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Thursday, 12 February 2009
Page: 1219


Mr BYRNE (Parliamentary Secretary to the Prime Minister) (6:05 PM) —in reply—I would like to thank the members that have made a contribution to this debate, particularly the members for Sturt, Werriwa and Lyne. I say to the member for Lyne that I have heard the Auditor-General being called many things, but you being an Auditor-General junkie is certainly one for the books. I am sure that will warm the cockles of the heart of the Auditor-General. I am sure he will read that contribution with some measure of approval. On a personal note, I have listened to a number of your contributions and I welcome your presence in this place. I have been very impressed with what I have heard. You are in fact adding value to this place. Thanks very much for your contributions.


Dr Stone —You like to suck up to the Independents.


Mr BYRNE —I am not sucking up to the Independents; I am basically saying what I think. The changes to the act proposed by the Auditor-General Amendment Bill 2008 [2009], whilst relatively minor, are an important step towards encouraging open communication and improving the fairness, the effectiveness and the integrity of the audit process. The bill will provide legislative authority for a number of administrative practices within the Australian National Audit Office which were introduced following the Joint Committee of Public Accounts and Audit report. It also includes amendments which are additional to the JCPAA report recommendations which improve the act and achieve alignment with the other legislation.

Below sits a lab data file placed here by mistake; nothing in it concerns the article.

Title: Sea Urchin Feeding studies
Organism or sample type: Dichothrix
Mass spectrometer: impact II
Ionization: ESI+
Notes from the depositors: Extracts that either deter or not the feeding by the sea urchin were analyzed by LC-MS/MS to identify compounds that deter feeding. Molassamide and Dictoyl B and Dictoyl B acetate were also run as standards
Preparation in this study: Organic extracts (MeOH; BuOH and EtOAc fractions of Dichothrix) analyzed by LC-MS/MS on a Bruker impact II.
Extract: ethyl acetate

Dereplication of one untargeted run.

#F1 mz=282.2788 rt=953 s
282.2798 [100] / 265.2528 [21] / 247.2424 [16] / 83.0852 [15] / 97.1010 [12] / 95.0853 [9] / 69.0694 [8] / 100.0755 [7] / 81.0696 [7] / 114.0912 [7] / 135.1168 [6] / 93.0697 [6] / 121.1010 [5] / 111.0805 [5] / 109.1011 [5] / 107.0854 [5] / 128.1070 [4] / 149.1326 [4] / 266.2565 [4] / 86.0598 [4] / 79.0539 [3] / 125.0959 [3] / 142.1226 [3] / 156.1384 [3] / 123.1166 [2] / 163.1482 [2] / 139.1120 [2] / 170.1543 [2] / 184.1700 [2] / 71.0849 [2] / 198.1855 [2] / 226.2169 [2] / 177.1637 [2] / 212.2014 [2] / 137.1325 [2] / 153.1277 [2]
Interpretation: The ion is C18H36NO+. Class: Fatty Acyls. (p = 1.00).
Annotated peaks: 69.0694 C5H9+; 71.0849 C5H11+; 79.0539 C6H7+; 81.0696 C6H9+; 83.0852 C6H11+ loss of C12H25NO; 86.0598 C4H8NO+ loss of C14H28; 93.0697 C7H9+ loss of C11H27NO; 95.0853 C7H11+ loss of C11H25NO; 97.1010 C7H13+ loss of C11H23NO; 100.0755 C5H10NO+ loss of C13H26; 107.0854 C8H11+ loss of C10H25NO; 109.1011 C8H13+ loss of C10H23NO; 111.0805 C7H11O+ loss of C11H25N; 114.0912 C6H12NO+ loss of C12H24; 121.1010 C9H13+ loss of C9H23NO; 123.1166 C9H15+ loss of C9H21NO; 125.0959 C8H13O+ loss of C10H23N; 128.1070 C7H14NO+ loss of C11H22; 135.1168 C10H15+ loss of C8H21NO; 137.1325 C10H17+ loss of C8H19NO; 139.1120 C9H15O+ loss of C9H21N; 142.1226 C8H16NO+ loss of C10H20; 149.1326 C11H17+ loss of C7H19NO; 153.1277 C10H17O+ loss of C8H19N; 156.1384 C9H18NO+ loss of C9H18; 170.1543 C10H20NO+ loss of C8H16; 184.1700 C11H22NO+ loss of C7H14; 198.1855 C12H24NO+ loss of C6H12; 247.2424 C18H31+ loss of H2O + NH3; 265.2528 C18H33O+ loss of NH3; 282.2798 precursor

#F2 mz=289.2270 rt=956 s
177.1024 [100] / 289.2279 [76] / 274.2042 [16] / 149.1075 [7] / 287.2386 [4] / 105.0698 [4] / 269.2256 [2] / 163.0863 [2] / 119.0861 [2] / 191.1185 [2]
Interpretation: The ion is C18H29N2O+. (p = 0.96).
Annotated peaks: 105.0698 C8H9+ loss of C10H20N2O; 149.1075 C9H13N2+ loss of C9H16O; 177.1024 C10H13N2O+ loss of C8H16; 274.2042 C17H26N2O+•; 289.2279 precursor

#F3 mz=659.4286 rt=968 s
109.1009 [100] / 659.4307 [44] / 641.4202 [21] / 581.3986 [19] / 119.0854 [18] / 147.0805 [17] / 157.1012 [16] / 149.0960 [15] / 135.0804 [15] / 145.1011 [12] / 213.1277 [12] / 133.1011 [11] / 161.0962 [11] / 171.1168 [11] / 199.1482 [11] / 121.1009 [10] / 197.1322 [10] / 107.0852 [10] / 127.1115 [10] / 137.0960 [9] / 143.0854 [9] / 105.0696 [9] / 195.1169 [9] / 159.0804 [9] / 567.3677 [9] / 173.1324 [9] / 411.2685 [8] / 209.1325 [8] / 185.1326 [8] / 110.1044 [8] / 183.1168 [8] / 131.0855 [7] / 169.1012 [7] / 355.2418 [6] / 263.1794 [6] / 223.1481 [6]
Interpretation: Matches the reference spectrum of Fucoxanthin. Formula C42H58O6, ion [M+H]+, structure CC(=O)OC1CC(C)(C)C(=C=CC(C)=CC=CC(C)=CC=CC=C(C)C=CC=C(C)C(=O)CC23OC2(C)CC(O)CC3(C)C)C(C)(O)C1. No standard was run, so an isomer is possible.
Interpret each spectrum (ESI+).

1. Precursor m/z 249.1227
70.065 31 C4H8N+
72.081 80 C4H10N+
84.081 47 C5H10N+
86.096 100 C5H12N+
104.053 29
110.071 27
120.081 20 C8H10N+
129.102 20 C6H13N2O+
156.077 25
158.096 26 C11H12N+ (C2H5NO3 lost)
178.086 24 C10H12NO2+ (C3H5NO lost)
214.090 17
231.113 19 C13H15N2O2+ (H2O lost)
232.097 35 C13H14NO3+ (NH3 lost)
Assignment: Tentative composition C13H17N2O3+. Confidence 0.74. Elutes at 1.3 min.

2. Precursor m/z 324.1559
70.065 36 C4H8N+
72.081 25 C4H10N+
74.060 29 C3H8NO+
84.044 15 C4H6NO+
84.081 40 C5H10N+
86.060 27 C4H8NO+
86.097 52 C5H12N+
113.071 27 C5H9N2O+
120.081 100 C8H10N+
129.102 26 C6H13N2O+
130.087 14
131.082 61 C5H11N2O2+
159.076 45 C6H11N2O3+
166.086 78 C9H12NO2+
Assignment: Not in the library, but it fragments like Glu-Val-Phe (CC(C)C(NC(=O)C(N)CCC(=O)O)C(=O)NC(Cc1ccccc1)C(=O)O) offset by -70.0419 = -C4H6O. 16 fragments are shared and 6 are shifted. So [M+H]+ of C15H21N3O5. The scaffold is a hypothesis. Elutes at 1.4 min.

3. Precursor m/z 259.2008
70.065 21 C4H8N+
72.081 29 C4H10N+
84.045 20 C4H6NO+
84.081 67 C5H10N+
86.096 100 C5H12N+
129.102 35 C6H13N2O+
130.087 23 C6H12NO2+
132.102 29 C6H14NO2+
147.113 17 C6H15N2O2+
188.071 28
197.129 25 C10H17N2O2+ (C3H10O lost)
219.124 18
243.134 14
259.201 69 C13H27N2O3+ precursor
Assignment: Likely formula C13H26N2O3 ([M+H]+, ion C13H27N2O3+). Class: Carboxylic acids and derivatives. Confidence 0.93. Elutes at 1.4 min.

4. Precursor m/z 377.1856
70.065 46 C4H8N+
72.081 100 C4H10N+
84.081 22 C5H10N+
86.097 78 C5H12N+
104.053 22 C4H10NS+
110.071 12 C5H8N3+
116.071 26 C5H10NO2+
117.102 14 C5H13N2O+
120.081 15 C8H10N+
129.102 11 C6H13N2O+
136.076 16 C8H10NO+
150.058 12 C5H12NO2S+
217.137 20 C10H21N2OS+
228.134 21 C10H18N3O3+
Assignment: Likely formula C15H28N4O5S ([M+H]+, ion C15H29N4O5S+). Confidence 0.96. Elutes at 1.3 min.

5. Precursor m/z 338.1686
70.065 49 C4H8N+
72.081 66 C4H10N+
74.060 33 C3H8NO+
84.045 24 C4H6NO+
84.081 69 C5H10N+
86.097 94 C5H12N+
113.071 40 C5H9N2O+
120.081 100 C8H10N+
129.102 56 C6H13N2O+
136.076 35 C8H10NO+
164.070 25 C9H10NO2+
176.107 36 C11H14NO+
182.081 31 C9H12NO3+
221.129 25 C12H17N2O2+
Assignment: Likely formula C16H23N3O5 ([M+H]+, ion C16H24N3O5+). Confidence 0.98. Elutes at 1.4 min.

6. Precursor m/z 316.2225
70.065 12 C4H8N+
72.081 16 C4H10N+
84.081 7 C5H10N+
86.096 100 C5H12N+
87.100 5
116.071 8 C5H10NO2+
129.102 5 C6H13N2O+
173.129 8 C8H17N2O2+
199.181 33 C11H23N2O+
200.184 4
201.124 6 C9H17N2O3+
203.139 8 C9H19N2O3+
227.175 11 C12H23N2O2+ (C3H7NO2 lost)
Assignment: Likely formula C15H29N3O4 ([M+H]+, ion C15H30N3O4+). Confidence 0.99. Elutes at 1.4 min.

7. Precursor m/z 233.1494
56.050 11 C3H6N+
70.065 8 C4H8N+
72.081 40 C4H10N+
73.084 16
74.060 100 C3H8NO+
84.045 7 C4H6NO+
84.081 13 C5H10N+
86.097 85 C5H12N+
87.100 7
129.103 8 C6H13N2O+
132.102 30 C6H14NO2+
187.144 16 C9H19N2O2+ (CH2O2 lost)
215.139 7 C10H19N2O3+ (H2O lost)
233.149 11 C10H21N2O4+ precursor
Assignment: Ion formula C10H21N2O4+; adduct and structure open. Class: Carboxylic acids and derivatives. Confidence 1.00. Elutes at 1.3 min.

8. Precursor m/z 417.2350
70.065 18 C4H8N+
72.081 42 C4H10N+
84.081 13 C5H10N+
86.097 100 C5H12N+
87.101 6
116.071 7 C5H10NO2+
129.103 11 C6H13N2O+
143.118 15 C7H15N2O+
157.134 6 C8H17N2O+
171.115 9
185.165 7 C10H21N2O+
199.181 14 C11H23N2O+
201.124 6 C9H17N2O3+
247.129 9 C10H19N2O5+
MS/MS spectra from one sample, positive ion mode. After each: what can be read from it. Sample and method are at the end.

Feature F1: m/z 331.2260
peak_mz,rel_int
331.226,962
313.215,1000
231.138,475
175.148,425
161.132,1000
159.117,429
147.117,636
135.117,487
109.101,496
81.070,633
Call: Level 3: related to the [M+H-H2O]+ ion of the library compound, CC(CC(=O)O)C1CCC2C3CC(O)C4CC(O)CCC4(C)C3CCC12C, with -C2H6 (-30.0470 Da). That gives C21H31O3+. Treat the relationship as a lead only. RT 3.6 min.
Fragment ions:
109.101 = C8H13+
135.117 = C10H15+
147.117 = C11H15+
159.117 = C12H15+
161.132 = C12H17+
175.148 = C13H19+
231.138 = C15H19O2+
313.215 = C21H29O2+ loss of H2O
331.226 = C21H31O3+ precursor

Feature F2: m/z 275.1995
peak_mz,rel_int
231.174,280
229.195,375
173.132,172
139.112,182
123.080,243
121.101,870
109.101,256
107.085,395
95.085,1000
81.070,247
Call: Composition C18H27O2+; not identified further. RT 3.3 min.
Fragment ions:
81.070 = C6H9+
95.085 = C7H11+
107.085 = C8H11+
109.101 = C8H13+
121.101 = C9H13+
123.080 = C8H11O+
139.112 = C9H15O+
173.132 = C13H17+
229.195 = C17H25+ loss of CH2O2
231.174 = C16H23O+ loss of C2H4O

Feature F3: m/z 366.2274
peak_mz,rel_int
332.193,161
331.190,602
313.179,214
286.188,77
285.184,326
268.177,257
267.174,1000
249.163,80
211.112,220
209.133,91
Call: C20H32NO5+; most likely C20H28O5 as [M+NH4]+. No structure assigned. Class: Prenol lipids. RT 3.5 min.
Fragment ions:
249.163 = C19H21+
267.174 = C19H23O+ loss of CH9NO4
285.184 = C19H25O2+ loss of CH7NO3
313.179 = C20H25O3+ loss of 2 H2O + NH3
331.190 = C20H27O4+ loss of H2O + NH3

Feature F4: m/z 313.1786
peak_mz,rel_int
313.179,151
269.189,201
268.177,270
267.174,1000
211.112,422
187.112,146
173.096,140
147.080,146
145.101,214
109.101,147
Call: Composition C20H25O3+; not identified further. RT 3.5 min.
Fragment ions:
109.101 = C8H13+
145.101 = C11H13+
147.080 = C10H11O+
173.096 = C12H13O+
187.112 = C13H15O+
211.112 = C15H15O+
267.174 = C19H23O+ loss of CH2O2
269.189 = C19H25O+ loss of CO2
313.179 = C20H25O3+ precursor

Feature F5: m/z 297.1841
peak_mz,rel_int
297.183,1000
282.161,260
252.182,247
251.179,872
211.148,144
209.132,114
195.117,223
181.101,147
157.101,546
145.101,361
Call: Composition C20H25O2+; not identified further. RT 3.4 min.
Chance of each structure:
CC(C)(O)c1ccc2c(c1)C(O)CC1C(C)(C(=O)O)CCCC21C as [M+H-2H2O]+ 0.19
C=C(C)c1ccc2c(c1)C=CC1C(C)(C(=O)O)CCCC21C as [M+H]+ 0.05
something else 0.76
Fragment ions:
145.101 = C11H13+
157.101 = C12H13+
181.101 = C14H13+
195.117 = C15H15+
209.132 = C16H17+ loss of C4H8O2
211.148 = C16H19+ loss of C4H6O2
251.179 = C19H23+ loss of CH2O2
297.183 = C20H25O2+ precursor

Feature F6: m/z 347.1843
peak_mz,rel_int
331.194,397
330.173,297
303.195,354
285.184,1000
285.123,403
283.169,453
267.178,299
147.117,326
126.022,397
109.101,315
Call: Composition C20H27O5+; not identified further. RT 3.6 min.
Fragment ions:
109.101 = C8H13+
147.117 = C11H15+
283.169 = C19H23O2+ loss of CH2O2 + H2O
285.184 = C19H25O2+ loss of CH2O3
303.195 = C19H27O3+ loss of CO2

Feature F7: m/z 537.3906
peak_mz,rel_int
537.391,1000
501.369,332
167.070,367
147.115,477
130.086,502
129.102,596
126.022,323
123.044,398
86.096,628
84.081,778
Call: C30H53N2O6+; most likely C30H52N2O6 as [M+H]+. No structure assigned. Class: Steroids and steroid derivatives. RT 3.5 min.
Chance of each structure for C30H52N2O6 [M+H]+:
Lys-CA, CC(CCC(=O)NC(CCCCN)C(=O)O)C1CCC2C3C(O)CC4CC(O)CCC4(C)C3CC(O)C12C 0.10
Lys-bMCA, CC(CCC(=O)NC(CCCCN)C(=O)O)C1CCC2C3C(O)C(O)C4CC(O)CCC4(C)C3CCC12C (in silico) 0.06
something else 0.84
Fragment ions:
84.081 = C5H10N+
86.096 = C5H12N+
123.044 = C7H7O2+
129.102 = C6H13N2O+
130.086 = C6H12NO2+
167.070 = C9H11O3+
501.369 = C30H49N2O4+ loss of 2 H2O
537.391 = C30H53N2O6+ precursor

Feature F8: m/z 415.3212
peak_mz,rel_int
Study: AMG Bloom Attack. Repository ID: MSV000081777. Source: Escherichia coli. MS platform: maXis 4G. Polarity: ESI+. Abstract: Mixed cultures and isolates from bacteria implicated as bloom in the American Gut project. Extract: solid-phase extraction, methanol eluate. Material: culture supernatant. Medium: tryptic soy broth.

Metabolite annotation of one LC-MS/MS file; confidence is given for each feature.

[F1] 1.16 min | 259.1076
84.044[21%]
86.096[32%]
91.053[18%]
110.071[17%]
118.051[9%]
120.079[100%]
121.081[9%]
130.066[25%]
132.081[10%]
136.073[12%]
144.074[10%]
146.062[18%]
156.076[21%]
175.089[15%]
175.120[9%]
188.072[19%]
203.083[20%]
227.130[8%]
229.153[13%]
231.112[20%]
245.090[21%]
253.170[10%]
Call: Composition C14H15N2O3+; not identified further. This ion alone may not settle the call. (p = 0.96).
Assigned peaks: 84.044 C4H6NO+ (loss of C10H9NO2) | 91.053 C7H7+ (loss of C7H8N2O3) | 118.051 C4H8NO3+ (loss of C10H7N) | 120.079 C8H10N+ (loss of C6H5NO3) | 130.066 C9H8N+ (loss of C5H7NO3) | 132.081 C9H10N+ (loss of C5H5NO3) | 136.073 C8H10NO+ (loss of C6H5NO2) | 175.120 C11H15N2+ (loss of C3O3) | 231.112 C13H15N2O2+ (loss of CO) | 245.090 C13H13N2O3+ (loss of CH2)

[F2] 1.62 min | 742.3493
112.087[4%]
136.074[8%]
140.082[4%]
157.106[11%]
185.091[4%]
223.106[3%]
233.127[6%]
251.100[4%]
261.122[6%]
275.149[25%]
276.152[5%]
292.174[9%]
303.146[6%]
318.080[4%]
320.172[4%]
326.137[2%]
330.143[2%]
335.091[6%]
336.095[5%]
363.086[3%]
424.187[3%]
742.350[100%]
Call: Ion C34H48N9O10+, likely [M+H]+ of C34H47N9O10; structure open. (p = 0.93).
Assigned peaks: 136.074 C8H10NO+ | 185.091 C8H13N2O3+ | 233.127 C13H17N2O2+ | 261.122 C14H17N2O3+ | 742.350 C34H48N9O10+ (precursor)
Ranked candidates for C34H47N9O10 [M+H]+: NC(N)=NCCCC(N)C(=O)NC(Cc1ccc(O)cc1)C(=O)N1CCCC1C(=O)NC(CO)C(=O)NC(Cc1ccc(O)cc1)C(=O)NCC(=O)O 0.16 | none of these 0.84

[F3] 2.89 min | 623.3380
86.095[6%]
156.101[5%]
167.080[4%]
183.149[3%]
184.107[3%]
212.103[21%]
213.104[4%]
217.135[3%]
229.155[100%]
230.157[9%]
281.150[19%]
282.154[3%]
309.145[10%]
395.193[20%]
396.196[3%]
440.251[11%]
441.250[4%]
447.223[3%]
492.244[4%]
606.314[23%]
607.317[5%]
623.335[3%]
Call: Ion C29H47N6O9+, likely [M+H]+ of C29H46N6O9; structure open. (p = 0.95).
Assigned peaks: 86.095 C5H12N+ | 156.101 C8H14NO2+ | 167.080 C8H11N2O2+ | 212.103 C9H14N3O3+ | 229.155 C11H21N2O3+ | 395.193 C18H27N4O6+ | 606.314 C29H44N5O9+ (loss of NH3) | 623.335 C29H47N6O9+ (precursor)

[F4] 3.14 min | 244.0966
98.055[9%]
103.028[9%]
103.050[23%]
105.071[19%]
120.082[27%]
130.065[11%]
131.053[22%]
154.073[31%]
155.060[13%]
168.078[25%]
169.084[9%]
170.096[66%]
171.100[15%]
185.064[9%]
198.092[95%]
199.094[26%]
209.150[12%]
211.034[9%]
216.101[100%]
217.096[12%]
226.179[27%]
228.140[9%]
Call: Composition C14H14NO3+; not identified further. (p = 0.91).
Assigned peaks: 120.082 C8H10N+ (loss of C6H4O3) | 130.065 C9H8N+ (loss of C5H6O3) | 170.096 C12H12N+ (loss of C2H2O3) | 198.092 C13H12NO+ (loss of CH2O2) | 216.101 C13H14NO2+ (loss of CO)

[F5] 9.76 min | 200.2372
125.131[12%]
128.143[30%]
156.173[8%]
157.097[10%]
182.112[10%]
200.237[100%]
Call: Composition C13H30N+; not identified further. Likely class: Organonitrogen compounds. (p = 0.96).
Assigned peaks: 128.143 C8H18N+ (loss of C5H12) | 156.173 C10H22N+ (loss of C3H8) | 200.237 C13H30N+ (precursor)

I just wanted to reiterate a couple of points. These are—and it is very important to say it—the first substantial amendments to the Auditor-General Act since the JCPAA issued its report in 2001. Some of the recommendations have been implemented administratively by the Auditor-General. Amending the act will provide legislative certainty for these administrative actions. A number of the amendments also build on or are additional to the JCPAA’s recommendations, as other areas of the Auditor-General’s Act which could be strengthened and require amendments have been identified in the time since the report.

As I have said, the proposed amendments appear to be minor. For example, they clarify and extend the distribution of the performance audit reports, they make provision for the inclusion of comments on proposed reports and final reports, and they clarify the circumstances in which audit information made available to entities and to other parties in the course of a performance audit may be disclosed.

The bill will also update the penalty provisions in the Auditor-General Act to bring them in line with the current criminal law policy. The member for Lyne was talking about greater openness, greater accountability and greater capacity for people to be able to respond to a report. An Auditor-General’s report is a pretty important thing, and there can be some pretty damning recommendations that arise out of the report. You can have a report that, let us face it, could in effect be damning of an entire agency, a person, a chief executive officer et cetera, and one of the refreshing things in this piece of legislation is that it has a provision where people have a right to have look at what the Auditor-General is putting forward and the right of reply—which, in my view, offers the balance, fairness, openness, accountability and transparency which are required.

In summing up, I think these amendments are characterised as minor changes but they are in keeping with greater accountability and a greater capacity for people to respond to what could be adversarial reports by the Auditor-General. In that vein and in that spirit, and with the consent of the members present, I commend this bill to the House.

Question agreed to.

Bill read a second time.